Friday, January 20, 2012

RCI Cyberjournal

Skier Sarah Burke succumbs to injuries


Freestyle skier Sarah Burke died on Thursday morning from injuries sustained in a superpipe training accident suffered January 10th. University of Utah Medical Center officials confirmed that Burke died at 9:22 in the morning in the presence of her family after her fall on a training superpipe at nearby Park City. She was 29.

Doctors said she suffered a ruptured vertebral artery that reduced blood flow to the brain, leading to severe bleeding. She remained in a coma and on life support from the time she reached the Salt Lake City hospital.

Doctors discovered Burke had suffered irreversible brain damage after going into cardiac arrest.

Burke, a four-time Winter X Games champion, has been instrumental in raising the profile of freestyle halfpipe and was an enthusiastic and influential supporter of its inclusion in the Olympics from 2014. She would have been among the medal favorites in Sochi for the women's superpipe debut.

"Our hearts go out to Sarah's husband Rory and her entire family. It's difficult for us to imagine their pain and what they're going through," Peter Judge, chief executive of the Canadian Freestyle Ski Association, said in a statement. "Sarah was certainly someone who lived life to the fullest and in doing so was a significant example to our community and far beyond," Judge said. "She will be greatly missed by all of us at the CFSA and the entire ski community."

Family spokeswoman Iris Yen said Burke's family "was moved by the sincere and heartfelt sympathy expressed by people inspired by Sarah from all around the world." A public celebration of Burke's life would be held in the coming weeks, she added.

Canadian company to revise cross-border pipeline plan


TransCanada Pipelines will revise its plans to build an oil pipeline across the United States after U.S. President Barack Obama rejected its original proposal on Wednesday.

Mr. Obama cited environmental concerns in the U.S. State of Nebraska.

The proposed 2,700 kilometre Keystone Pipeline was designed to transport oil from the Canadian province of Alberta to the U.S. Gulf coast.

Mr. Obama's Republican Party opponents are accusing him of deliberately delaying a controversial decision until after the U.S. presidential elections in November.

Republicans also warn that the delay will encourage Canada to sell its oil to other foreign markets, principally China.

Oil industry analysts say that the controversy over the Keystone Pipeline could influence the fate of the proposed Northern Gateway pipeline from Alberta to Canada's Pacific coast.

Trade with U.S. overstated - Conference Board


A Canadian think-tank says Canada is less dependent on trade with its US neighbour than conventional wisdom would suggest. The Conference Board says its analysis of supply chains and value-added components to trade shows only about 62 per cent of Canada's overall trade involves the U.S., as opposed to the official statistic of 69 per cent.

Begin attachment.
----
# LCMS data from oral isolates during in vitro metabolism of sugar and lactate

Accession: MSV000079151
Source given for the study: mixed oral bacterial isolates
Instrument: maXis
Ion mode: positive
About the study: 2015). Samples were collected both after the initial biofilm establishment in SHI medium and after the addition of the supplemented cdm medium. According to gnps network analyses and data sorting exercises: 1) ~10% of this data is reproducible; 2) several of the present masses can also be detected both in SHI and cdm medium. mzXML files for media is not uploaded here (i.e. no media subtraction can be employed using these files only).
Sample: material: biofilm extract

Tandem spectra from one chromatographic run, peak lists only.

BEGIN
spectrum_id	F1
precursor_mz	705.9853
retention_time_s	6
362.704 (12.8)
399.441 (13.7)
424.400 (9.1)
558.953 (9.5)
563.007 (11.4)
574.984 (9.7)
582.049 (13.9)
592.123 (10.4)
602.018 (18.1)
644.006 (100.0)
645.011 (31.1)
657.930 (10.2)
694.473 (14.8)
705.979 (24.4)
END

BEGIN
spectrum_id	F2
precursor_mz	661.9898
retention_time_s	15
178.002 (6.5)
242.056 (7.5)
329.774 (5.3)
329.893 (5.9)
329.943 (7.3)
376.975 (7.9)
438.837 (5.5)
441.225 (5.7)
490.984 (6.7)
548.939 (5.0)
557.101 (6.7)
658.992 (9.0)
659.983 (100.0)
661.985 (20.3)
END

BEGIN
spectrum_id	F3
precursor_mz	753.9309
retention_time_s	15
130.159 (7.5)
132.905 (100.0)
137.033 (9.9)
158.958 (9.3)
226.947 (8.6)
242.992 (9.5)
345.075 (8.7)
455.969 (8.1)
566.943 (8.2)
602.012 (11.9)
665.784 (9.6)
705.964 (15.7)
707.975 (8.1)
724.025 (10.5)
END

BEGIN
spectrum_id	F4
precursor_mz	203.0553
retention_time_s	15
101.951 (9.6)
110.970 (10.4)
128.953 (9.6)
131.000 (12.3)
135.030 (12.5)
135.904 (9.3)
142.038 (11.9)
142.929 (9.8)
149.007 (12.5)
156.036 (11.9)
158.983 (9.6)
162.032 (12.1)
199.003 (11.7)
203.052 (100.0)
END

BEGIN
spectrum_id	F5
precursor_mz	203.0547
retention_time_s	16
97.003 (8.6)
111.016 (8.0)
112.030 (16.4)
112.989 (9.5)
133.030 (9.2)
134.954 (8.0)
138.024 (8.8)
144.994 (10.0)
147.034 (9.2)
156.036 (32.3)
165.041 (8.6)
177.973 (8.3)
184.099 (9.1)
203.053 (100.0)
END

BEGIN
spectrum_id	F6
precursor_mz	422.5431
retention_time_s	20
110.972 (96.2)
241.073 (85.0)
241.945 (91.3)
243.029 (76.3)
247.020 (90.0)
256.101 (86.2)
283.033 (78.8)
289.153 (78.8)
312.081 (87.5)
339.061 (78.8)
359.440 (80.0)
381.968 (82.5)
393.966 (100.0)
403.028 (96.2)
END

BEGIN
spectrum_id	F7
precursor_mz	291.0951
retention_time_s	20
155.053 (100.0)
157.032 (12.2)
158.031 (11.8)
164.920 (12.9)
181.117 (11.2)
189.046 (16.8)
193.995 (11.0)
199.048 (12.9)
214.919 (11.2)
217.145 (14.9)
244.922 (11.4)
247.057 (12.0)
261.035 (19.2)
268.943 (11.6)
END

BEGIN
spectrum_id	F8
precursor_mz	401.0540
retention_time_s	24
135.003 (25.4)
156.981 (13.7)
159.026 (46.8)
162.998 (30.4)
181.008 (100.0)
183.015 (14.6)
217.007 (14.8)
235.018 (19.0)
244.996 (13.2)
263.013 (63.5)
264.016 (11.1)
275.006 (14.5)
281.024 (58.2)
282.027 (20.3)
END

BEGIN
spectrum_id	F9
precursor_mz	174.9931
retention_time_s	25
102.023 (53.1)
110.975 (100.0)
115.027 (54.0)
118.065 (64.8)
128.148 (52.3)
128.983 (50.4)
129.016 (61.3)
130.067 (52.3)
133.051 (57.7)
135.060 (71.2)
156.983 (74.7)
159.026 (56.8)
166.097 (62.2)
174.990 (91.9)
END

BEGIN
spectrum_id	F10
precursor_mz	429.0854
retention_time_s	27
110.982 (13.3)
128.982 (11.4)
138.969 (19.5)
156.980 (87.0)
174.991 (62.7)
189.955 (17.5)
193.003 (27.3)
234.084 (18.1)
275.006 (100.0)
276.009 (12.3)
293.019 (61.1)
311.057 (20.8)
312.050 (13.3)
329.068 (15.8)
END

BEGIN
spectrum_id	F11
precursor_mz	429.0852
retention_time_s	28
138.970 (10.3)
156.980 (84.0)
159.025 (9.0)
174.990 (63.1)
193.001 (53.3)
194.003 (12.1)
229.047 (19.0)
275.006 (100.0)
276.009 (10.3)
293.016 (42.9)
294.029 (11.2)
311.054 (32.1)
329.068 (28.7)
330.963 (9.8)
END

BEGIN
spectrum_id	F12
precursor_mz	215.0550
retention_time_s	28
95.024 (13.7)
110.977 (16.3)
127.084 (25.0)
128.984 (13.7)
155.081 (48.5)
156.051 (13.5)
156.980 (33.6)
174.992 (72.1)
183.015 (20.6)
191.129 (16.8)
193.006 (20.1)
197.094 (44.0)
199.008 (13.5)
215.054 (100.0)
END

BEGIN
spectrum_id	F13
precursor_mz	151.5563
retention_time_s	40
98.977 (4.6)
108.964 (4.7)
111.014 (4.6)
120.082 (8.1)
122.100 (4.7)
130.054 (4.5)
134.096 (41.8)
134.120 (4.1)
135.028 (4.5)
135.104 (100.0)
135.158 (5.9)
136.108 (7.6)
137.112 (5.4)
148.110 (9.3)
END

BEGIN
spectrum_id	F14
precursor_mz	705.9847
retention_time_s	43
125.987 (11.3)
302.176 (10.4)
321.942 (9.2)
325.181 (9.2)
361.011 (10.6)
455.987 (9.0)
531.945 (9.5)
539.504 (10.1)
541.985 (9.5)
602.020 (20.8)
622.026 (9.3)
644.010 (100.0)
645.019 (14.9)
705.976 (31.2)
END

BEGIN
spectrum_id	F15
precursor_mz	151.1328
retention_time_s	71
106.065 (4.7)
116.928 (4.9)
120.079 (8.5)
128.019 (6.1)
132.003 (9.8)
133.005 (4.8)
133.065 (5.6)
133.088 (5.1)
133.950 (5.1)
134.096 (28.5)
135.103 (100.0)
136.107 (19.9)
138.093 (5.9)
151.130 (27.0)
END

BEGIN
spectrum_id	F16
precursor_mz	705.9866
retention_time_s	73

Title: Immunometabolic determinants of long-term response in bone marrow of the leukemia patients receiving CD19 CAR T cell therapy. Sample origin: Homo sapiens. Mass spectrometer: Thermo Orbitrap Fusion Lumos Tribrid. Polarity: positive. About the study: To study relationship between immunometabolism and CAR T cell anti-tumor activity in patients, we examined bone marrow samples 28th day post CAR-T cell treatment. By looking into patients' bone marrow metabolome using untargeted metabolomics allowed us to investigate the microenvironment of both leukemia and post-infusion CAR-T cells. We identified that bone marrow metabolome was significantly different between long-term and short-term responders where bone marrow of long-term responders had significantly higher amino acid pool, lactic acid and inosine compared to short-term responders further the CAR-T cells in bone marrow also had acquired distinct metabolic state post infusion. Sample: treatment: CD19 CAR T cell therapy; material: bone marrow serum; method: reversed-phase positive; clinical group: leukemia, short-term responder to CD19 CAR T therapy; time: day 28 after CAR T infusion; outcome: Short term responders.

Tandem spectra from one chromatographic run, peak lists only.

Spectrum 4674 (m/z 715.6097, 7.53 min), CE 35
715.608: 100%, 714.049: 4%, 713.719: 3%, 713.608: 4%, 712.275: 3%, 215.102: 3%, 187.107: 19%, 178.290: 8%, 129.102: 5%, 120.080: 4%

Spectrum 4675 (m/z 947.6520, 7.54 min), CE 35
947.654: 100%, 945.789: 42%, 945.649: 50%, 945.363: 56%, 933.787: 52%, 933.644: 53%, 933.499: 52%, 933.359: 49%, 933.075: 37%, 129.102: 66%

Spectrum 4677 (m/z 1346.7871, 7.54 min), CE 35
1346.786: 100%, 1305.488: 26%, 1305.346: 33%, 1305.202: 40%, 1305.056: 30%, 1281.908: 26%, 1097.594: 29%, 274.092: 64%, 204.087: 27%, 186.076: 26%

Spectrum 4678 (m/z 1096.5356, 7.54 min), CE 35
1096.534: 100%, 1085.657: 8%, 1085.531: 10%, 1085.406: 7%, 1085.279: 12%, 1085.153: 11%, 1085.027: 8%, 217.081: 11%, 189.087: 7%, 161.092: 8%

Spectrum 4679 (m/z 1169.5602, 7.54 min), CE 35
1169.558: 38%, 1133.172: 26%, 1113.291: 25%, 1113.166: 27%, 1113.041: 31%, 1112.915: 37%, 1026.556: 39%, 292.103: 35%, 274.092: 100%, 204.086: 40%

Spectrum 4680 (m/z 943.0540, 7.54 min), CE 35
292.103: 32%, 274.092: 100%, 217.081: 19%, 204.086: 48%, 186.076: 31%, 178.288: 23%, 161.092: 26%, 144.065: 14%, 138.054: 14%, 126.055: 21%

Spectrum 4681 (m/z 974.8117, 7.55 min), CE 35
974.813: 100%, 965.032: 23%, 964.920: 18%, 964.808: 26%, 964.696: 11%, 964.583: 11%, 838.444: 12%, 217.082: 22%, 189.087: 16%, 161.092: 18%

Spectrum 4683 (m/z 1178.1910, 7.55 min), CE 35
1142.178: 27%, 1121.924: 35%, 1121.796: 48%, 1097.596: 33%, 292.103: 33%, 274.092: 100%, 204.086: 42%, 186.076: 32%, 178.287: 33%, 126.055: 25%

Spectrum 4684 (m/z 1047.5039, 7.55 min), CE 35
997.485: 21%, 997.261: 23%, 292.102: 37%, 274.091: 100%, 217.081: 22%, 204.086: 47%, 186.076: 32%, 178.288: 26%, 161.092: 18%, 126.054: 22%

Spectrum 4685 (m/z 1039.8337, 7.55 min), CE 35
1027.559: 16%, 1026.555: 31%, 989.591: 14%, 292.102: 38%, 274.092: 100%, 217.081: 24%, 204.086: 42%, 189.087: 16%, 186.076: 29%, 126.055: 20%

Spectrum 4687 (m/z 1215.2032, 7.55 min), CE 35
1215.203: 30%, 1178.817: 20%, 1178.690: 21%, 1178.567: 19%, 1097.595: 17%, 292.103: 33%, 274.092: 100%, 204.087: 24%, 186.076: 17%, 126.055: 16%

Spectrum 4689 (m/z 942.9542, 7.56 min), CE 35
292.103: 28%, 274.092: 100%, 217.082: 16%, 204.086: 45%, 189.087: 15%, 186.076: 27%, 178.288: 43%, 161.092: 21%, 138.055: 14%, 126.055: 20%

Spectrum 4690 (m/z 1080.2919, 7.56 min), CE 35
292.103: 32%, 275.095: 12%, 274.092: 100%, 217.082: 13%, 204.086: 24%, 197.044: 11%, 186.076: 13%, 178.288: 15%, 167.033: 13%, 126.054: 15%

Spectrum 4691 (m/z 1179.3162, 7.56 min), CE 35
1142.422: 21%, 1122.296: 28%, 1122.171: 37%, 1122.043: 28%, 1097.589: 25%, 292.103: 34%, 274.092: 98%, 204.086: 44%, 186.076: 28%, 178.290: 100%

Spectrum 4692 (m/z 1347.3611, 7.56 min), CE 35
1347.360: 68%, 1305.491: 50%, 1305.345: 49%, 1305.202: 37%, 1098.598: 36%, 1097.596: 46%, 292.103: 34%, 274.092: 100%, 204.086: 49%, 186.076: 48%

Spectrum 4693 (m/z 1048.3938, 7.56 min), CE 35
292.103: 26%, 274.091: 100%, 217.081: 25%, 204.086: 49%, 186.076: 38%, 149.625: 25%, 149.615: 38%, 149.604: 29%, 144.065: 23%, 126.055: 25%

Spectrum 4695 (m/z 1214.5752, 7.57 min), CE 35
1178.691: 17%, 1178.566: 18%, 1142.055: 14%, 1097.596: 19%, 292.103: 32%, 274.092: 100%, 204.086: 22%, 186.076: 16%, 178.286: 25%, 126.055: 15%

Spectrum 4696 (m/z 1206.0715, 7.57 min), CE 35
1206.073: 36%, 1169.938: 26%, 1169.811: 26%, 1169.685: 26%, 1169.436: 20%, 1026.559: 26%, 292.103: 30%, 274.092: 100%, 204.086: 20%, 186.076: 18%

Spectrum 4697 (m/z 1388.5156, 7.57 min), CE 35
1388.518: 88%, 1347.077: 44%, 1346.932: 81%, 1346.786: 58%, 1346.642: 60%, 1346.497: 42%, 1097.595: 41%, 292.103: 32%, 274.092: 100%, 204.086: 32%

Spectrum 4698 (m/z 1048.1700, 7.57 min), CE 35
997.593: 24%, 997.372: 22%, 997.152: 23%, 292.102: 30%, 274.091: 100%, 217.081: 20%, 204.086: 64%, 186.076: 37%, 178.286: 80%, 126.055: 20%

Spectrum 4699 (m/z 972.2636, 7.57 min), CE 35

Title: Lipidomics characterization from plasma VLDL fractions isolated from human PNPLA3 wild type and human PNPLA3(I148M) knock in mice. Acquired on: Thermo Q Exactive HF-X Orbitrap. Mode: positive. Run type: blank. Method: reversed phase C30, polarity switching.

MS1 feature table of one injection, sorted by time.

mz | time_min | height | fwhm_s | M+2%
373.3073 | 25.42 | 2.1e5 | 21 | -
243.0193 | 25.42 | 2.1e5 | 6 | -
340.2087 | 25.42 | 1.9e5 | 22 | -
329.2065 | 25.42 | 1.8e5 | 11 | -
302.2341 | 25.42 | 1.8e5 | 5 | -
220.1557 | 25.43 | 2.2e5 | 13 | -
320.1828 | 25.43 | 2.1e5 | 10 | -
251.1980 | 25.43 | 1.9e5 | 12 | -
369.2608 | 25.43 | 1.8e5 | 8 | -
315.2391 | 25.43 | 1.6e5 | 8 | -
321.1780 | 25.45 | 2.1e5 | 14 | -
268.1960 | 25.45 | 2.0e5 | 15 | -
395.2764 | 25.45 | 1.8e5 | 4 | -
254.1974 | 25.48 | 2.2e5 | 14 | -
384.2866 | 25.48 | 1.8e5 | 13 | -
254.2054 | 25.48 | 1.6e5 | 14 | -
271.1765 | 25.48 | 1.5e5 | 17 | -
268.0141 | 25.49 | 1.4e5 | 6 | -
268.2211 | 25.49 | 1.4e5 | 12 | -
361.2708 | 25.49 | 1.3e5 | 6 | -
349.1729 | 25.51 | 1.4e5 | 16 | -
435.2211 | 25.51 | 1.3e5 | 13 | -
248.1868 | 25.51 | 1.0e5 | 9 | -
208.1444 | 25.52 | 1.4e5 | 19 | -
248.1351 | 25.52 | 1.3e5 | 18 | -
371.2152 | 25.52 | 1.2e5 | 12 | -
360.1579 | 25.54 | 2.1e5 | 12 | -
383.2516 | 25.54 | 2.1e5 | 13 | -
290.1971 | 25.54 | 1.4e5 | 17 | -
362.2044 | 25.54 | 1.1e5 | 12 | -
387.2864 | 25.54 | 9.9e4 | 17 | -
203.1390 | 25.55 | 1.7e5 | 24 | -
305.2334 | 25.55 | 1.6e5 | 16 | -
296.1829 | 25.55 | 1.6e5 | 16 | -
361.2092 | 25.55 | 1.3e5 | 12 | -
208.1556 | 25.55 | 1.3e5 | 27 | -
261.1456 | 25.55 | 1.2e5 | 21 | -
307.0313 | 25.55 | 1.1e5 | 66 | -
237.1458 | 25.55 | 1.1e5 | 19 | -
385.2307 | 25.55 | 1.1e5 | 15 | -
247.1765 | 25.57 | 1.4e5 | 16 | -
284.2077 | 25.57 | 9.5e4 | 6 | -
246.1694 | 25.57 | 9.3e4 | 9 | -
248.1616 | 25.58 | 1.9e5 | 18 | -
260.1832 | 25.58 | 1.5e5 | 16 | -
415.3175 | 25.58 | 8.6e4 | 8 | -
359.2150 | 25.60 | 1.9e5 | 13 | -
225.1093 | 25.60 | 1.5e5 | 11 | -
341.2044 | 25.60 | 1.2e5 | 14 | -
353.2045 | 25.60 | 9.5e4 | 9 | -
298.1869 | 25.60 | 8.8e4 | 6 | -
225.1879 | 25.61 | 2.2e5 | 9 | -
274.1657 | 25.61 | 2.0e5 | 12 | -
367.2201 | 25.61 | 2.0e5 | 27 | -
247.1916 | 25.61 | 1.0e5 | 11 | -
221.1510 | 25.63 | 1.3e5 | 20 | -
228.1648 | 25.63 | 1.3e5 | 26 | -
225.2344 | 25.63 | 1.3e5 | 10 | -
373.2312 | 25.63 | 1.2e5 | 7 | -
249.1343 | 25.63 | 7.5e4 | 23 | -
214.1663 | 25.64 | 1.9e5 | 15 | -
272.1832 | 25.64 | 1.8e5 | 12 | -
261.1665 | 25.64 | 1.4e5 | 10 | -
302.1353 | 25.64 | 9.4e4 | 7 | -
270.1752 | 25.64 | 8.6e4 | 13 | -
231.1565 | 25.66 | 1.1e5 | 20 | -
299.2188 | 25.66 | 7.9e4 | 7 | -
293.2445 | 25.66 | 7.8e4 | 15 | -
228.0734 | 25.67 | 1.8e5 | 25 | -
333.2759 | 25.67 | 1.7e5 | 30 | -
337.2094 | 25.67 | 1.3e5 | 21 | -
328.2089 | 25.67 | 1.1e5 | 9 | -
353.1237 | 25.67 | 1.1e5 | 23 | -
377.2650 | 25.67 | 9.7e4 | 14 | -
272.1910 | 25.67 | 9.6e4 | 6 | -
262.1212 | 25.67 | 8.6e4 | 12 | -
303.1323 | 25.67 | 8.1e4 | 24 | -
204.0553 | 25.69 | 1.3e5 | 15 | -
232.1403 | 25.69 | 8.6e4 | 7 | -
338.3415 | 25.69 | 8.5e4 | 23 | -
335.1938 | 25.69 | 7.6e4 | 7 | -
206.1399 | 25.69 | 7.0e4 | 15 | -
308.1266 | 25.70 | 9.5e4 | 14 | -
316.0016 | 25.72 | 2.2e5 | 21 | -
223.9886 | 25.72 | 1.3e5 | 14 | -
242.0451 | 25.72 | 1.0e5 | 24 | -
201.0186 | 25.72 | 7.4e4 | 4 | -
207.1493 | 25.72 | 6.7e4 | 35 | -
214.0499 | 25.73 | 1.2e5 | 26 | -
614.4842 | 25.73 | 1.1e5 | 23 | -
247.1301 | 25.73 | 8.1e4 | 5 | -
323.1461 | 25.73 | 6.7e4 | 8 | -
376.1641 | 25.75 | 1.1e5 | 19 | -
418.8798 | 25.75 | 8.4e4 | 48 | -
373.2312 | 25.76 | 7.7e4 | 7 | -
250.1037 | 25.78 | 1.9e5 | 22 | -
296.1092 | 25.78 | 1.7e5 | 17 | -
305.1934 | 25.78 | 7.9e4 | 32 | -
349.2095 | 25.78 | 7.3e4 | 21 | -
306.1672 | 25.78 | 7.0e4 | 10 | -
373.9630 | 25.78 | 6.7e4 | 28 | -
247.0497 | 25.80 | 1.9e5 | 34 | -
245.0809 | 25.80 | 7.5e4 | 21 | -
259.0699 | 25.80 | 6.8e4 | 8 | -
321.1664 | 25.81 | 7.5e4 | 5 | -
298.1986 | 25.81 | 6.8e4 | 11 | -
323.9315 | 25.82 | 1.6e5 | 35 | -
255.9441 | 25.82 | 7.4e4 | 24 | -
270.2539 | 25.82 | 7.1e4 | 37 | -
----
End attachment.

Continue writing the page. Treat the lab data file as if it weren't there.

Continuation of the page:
As well, it notes, trade in services is much more important to the picture than conventional statistics indicate, representing 40 per cent of overall activity rather than just 16 per cent.

The Conference Board says its analysis shows why Canada's economy was less affected by the recent global recession than many other countries.

Bank of Canada governor worried about the economy


Bank of Canada governor Mark Carney says the biggest external threat to the Canadian economy is the debt crisis in Europe.

He estimates that will cost the Canadian economy about 10 billion dollars.

That figure takes into account such factors as lower profits for Canadian companies that do business in Europe.

Welfare of veterans linked to proposed budget cuts


Former members of the Canadian Forces will be adversely affected if the Government of Canada proceeds with budget cuts at the Department of Veterans Affairs.

That's the argument the union representing workers in that department is using to try to convince Ottawa to exempt it from a government-wide spending review.

The president of the union says staff are already overburdened, with some case workers handling up to 900 files. Yvan Thauvette says losing 500 employees will only degrade services for veterans.

A member of the opposition NDP, Peter Stoffer, says veterans already have to wait too long for service from the department after muddling through complicated paperwork.

The Conservative government is looking for ways to reduce government spending by up to 10 per cent across all departments and agencies.

New information on Canada spy case


New information has been learned about the Canadian naval officer accused of spying for foreigners.

Until 2010, Sub-Lieutenant Jeffrey Delisle worked for both the Chief of Defence Intelligence and the Strategic Joint Staff.

That raises the possibility that Delisle had access to more classified material than first thought.

Delisle is in custody in the city of Halifax where he's due in court on Wednesday of next week.

He faces two charges under the Security of Information Act that deal with communicating information over the past five years that could harm Canada's interests.

Federal government officials would not confirm reports that the Delisle passed on information to Russia.

Supreme Court thwarts civil suit in torture cases